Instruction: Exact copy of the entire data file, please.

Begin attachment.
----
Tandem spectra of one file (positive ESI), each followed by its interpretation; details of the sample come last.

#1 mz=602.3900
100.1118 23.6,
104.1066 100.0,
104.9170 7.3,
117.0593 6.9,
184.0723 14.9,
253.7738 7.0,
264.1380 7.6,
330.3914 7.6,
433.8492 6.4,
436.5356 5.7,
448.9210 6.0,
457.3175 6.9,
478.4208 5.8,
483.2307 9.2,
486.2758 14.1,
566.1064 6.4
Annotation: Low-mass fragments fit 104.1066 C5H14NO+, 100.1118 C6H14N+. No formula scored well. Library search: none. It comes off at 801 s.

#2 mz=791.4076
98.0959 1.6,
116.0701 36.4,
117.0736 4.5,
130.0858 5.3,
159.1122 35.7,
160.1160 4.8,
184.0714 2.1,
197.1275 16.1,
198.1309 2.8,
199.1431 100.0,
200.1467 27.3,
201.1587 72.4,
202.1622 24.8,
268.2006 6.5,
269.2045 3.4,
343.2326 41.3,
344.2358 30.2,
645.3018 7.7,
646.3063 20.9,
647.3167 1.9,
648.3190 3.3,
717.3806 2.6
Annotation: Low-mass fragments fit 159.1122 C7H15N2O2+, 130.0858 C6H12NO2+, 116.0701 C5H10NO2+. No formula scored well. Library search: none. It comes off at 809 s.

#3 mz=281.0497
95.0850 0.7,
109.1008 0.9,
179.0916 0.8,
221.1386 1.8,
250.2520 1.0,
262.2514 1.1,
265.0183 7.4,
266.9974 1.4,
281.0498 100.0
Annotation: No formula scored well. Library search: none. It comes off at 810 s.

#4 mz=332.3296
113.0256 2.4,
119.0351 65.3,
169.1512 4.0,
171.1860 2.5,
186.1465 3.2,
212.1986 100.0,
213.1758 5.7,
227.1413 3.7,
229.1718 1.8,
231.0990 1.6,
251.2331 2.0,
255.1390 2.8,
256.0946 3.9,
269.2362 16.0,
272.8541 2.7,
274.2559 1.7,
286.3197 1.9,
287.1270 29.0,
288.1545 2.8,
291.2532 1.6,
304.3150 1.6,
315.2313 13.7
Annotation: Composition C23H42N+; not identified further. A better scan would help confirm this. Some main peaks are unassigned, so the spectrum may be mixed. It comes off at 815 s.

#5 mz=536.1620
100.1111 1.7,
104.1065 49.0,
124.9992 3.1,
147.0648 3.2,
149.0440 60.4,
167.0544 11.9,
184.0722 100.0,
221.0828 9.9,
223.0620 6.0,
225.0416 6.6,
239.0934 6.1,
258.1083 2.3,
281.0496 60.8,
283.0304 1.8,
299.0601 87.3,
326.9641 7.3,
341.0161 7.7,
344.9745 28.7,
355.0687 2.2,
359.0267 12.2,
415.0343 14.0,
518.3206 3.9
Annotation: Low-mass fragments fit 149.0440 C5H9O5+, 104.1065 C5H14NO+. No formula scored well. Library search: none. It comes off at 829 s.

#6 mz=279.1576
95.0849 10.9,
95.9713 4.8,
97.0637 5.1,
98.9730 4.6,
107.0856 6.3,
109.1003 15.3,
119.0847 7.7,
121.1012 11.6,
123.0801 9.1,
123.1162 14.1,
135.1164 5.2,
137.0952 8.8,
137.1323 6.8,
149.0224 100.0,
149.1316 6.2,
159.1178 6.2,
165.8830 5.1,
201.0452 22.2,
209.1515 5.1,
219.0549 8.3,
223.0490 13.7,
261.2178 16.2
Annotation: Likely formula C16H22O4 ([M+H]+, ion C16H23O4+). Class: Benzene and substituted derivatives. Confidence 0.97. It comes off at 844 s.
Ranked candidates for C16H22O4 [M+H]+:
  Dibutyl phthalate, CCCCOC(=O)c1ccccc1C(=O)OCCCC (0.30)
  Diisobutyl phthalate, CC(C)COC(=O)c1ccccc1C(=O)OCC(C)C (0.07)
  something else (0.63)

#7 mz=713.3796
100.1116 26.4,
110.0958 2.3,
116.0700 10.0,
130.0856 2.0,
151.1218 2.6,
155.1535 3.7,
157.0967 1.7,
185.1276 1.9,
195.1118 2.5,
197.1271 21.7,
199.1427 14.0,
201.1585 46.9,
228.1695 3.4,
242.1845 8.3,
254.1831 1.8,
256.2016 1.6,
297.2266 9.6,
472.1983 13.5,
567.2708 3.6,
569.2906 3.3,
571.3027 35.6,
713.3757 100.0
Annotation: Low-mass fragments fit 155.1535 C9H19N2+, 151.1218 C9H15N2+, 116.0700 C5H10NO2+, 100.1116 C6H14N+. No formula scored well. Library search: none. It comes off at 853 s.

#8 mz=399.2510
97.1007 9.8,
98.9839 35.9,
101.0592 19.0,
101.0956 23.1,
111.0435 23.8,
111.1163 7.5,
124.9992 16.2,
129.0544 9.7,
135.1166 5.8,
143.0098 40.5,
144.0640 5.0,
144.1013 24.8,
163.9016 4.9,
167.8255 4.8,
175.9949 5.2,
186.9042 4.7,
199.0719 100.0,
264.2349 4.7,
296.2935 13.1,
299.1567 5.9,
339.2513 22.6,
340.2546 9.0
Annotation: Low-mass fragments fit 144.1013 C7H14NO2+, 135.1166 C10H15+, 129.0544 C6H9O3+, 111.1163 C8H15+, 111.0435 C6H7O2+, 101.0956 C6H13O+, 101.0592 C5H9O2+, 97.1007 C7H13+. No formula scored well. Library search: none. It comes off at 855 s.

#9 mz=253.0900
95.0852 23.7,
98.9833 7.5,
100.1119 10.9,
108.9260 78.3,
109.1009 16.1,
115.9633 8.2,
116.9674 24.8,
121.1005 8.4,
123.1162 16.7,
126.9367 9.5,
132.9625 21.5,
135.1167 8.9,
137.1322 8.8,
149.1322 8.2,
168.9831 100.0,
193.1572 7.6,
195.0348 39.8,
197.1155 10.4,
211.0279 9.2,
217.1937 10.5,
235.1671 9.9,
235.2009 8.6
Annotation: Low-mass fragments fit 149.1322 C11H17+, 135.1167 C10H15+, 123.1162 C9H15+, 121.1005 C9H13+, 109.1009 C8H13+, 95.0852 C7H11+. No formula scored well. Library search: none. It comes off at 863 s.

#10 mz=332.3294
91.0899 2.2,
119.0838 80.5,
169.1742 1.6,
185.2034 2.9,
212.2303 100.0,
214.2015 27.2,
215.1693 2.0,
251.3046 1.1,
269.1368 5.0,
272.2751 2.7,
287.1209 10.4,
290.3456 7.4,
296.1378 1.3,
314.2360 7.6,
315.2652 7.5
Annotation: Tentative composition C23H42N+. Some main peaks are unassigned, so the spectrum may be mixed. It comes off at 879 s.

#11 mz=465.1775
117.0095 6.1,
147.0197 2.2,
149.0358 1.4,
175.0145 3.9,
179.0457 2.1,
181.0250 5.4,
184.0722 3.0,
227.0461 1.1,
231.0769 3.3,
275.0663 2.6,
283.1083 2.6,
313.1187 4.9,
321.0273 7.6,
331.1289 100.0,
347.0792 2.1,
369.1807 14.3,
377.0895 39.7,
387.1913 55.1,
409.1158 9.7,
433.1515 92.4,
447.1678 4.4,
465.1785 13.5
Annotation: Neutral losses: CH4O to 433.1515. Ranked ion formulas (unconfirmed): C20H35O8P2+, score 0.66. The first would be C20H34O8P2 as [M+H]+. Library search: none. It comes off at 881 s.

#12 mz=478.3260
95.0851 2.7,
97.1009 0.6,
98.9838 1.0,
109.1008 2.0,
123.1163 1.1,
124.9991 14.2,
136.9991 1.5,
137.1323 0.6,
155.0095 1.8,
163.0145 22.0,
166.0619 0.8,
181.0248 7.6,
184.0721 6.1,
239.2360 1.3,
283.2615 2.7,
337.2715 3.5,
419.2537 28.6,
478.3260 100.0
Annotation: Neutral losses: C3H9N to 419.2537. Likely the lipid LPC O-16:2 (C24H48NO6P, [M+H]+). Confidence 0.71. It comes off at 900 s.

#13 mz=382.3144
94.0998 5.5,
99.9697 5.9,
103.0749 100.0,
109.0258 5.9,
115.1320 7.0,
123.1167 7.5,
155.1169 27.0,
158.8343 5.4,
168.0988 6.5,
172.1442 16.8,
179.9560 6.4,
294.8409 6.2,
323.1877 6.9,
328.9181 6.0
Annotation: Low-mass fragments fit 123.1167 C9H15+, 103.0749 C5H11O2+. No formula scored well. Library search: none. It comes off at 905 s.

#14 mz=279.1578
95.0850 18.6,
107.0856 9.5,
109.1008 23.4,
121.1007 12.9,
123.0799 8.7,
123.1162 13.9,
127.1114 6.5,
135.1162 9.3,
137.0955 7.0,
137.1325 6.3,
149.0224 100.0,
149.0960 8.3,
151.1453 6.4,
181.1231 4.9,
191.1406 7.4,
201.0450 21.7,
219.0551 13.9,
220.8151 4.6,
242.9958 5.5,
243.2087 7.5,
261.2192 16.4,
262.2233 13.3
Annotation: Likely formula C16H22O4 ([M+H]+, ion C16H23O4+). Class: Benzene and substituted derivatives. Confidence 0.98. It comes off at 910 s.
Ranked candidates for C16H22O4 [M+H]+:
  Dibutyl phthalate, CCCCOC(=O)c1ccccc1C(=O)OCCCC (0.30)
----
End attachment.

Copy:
Tandem spectra of one file (positive ESI), each followed by its interpretation; details of the sample come last.

#1 mz=602.3900
100.1118 23.6,
104.1066 100.0,
104.9170 7.3,
117.0593 6.9,
184.0723 14.9,
253.7738 7.0,
264.1380 7.6,
330.3914 7.6,
433.8492 6.4,
436.5356 5.7,
448.9210 6.0,
457.3175 6.9,
478.4208 5.8,
483.2307 9.2,
486.2758 14.1,
566.1064 6.4
Annotation: Low-mass fragments fit 104.1066 C5H14NO+, 100.1118 C6H14N+. No formula scored well. Library search: none. It comes off at 801 s.

#2 mz=791.4076
98.0959 1.6,
116.0701 36.4,
117.0736 4.5,
130.0858 5.3,
159.1122 35.7,
160.1160 4.8,
184.0714 2.1,
197.1275 16.1,
198.1309 2.8,
199.1431 100.0,
200.1467 27.3,
201.1587 72.4,
202.1622 24.8,
268.2006 6.5,
269.2045 3.4,
343.2326 41.3,
344.2358 30.2,
645.3018 7.7,
646.3063 20.9,
647.3167 1.9,
648.3190 3.3,
717.3806 2.6
Annotation: Low-mass fragments fit 159.1122 C7H15N2O2+, 130.0858 C6H12NO2+, 116.0701 C5H10NO2+. No formula scored well. Library search: none. It comes off at 809 s.

#3 mz=281.0497
95.0850 0.7,
109.1008 0.9,
179.0916 0.8,
221.1386 1.8,
250.2520 1.0,
262.2514 1.1,
265.0183 7.4,
266.9974 1.4,
281.0498 100.0
Annotation: No formula scored well. Library search: none. It comes off at 810 s.

#4 mz=332.3296
113.0256 2.4,
119.0351 65.3,
169.1512 4.0,
171.1860 2.5,
186.1465 3.2,
212.1986 100.0,
213.1758 5.7,
227.1413 3.7,
229.1718 1.8,
231.0990 1.6,
251.2331 2.0,
255.1390 2.8,
256.0946 3.9,
269.2362 16.0,
272.8541 2.7,
274.2559 1.7,
286.3197 1.9,
287.1270 29.0,
288.1545 2.8,
291.2532 1.6,
304.3150 1.6,
315.2313 13.7
Annotation: Composition C23H42N+; not identified further. A better scan would help confirm this. Some main peaks are unassigned, so the spectrum may be mixed. It comes off at 815 s.

#5 mz=536.1620
100.1111 1.7,
104.1065 49.0,
124.9992 3.1,
147.0648 3.2,
149.0440 60.4,
167.0544 11.9,
184.0722 100.0,
221.0828 9.9,
223.0620 6.0,
225.0416 6.6,
239.0934 6.1,
258.1083 2.3,
281.0496 60.8,
283.0304 1.8,
299.0601 87.3,
326.9641 7.3,
341.0161 7.7,
344.9745 28.7,
355.0687 2.2,
359.0267 12.2,
415.0343 14.0,
518.3206 3.9
Annotation: Low-mass fragments fit 149.0440 C5H9O5+, 104.1065 C5H14NO+. No formula scored well. Library search: none. It comes off at 829 s.

#6 mz=279.1576
95.0849 10.9,
95.9713 4.8,
97.0637 5.1,
98.9730 4.6,
107.0856 6.3,
109.1003 15.3,
119.0847 7.7,
121.1012 11.6,
123.0801 9.1,
123.1162 14.1,
135.1164 5.2,
137.0952 8.8,
137.1323 6.8,
149.0224 100.0,
149.1316 6.2,
159.1178 6.2,
165.8830 5.1,
201.0452 22.2,
209.1515 5.1,
219.0549 8.3,
223.0490 13.7,
261.2178 16.2
Annotation: Likely formula C16H22O4 ([M+H]+, ion C16H23O4+). Class: Benzene and substituted derivatives. Confidence 0.97. It comes off at 844 s.
Ranked candidates for C16H22O4 [M+H]+:
  Dibutyl phthalate, CCCCOC(=O)c1ccccc1C(=O)OCCCC (0.30)
  Diisobutyl phthalate, CC(C)COC(=O)c1ccccc1C(=O)OCC(C)C (0.07)
  something else (0.63)

#7 mz=713.3796
100.1116 26.4,
110.0958 2.3,
116.0700 10.0,
130.0856 2.0,
151.1218 2.6,
155.1535 3.7,
157.0967 1.7,
185.1276 1.9,
195.1118 2.5,
197.1271 21.7,
199.1427 14.0,
201.1585 46.9,
228.1695 3.4,
242.1845 8.3,
254.1831 1.8,
256.2016 1.6,
297.2266 9.6,
472.1983 13.5,
567.2708 3.6,
569.2906 3.3,
571.3027 35.6,
713.3757 100.0
Annotation: Low-mass fragments fit 155.1535 C9H19N2+, 151.1218 C9H15N2+, 116.0700 C5H10NO2+, 100.1116 C6H14N+. No formula scored well. Library search: none. It comes off at 853 s.

#8 mz=399.2510
97.1007 9.8,
98.9839 35.9,
101.0592 19.0,
101.0956 23.1,
111.0435 23.8,
111.1163 7.5,
124.9992 16.2,
129.0544 9.7,
135.1166 5.8,
143.0098 40.5,
144.0640 5.0,
144.1013 24.8,
163.9016 4.9,
167.8255 4.8,
175.9949 5.2,
186.9042 4.7,
199.0719 100.0,
264.2349 4.7,
296.2935 13.1,
299.1567 5.9,
339.2513 22.6,
340.2546 9.0
Annotation: Low-mass fragments fit 144.1013 C7H14NO2+, 135.1166 C10H15+, 129.0544 C6H9O3+, 111.1163 C8H15+, 111.0435 C6H7O2+, 101.0956 C6H13O+, 101.0592 C5H9O2+, 97.1007 C7H13+. No formula scored well. Library search: none. It comes off at 855 s.

#9 mz=253.0900
95.0852 23.7,
98.9833 7.5,
100.1119 10.9,
108.9260 78.3,
109.1009 16.1,
115.9633 8.2,
116.9674 24.8,
121.1005 8.4,
123.1162 16.7,
126.9367 9.5,
132.9625 21.5,
135.1167 8.9,
137.1322 8.8,
149.1322 8.2,
168.9831 100.0,
193.1572 7.6,
195.0348 39.8,
197.1155 10.4,
211.0279 9.2,
217.1937 10.5,
235.1671 9.9,
235.2009 8.6
Annotation: Low-mass fragments fit 149.1322 C11H17+, 135.1167 C10H15+, 123.1162 C9H15+, 121.1005 C9H13+, 109.1009 C8H13+, 95.0852 C7H11+. No formula scored well. Library search: none. It comes off at 863 s.

#10 mz=332.3294
91.0899 2.2,
119.0838 80.5,
169.1742 1.6,
185.2034 2.9,
212.2303 100.0,
214.2015 27.2,
215.1693 2.0,
251.3046 1.1,
269.1368 5.0,
272.2751 2.7,
287.1209 10.4,
290.3456 7.4,
296.1378 1.3,
314.2360 7.6,
315.2652 7.5
Annotation: Tentative composition C23H42N+. Some main peaks are unassigned, so the spectrum may be mixed. It comes off at 879 s.

#11 mz=465.1775
117.0095 6.1,
147.0197 2.2,
149.0358 1.4,
175.0145 3.9,
179.0457 2.1,
181.0250 5.4,
184.0722 3.0,
227.0461 1.1,
231.0769 3.3,
275.0663 2.6,
283.1083 2.6,
313.1187 4.9,
321.0273 7.6,
331.1289 100.0,
347.0792 2.1,
369.1807 14.3,
377.0895 39.7,
387.1913 55.1,
409.1158 9.7,
433.1515 92.4,
447.1678 4.4,
465.1785 13.5
Annotation: Neutral losses: CH4O to 433.1515. Ranked ion formulas (unconfirmed): C20H35O8P2+, score 0.66. The first would be C20H34O8P2 as [M+H]+. Library search: none. It comes off at 881 s.

#12 mz=478.3260
95.0851 2.7,
97.1009 0.6,
98.9838 1.0,
109.1008 2.0,
123.1163 1.1,
124.9991 14.2,
136.9991 1.5,
137.1323 0.6,
155.0095 1.8,
163.0145 22.0,
166.0619 0.8,
181.0248 7.6,
184.0721 6.1,
239.2360 1.3,
283.2615 2.7,
337.2715 3.5,
419.2537 28.6,
478.3260 100.0
Annotation: Neutral losses: C3H9N to 419.2537. Likely the lipid LPC O-16:2 (C24H48NO6P, [M+H]+). Confidence 0.71. It comes off at 900 s.

#13 mz=382.3144
94.0998 5.5,
99.9697 5.9,
103.0749 100.0,
109.0258 5.9,
115.1320 7.0,
123.1167 7.5,
155.1169 27.0,
158.8343 5.4,
168.0988 6.5,
172.1442 16.8,
179.9560 6.4,
294.8409 6.2,
323.1877 6.9,
328.9181 6.0
Annotation: Low-mass fragments fit 123.1167 C9H15+, 103.0749 C5H11O2+. No formula scored well. Library search: none. It comes off at 905 s.

#14 mz=279.1578
95.0850 18.6,
107.0856 9.5,
109.1008 23.4,
121.1007 12.9,
123.0799 8.7,
123.1162 13.9,
127.1114 6.5,
135.1162 9.3,
137.0955 7.0,
137.1325 6.3,
149.0224 100.0,
149.0960 8.3,
151.1453 6.4,
181.1231 4.9,
191.1406 7.4,
201.0450 21.7,
219.0551 13.9,
220.8151 4.6,
242.9958 5.5,
243.2087 7.5,
261.2192 16.4,
262.2233 13.3
Annotation: Likely formula C16H22O4 ([M+H]+, ion C16H23O4+). Class: Benzene and substituted derivatives. Confidence 0.98. It comes off at 910 s.
Ranked candidates for C16H22O4 [M+H]+:
  Dibutyl phthalate, CCCCOC(=O)c1ccccc1C(=O)OCCCC (0.30)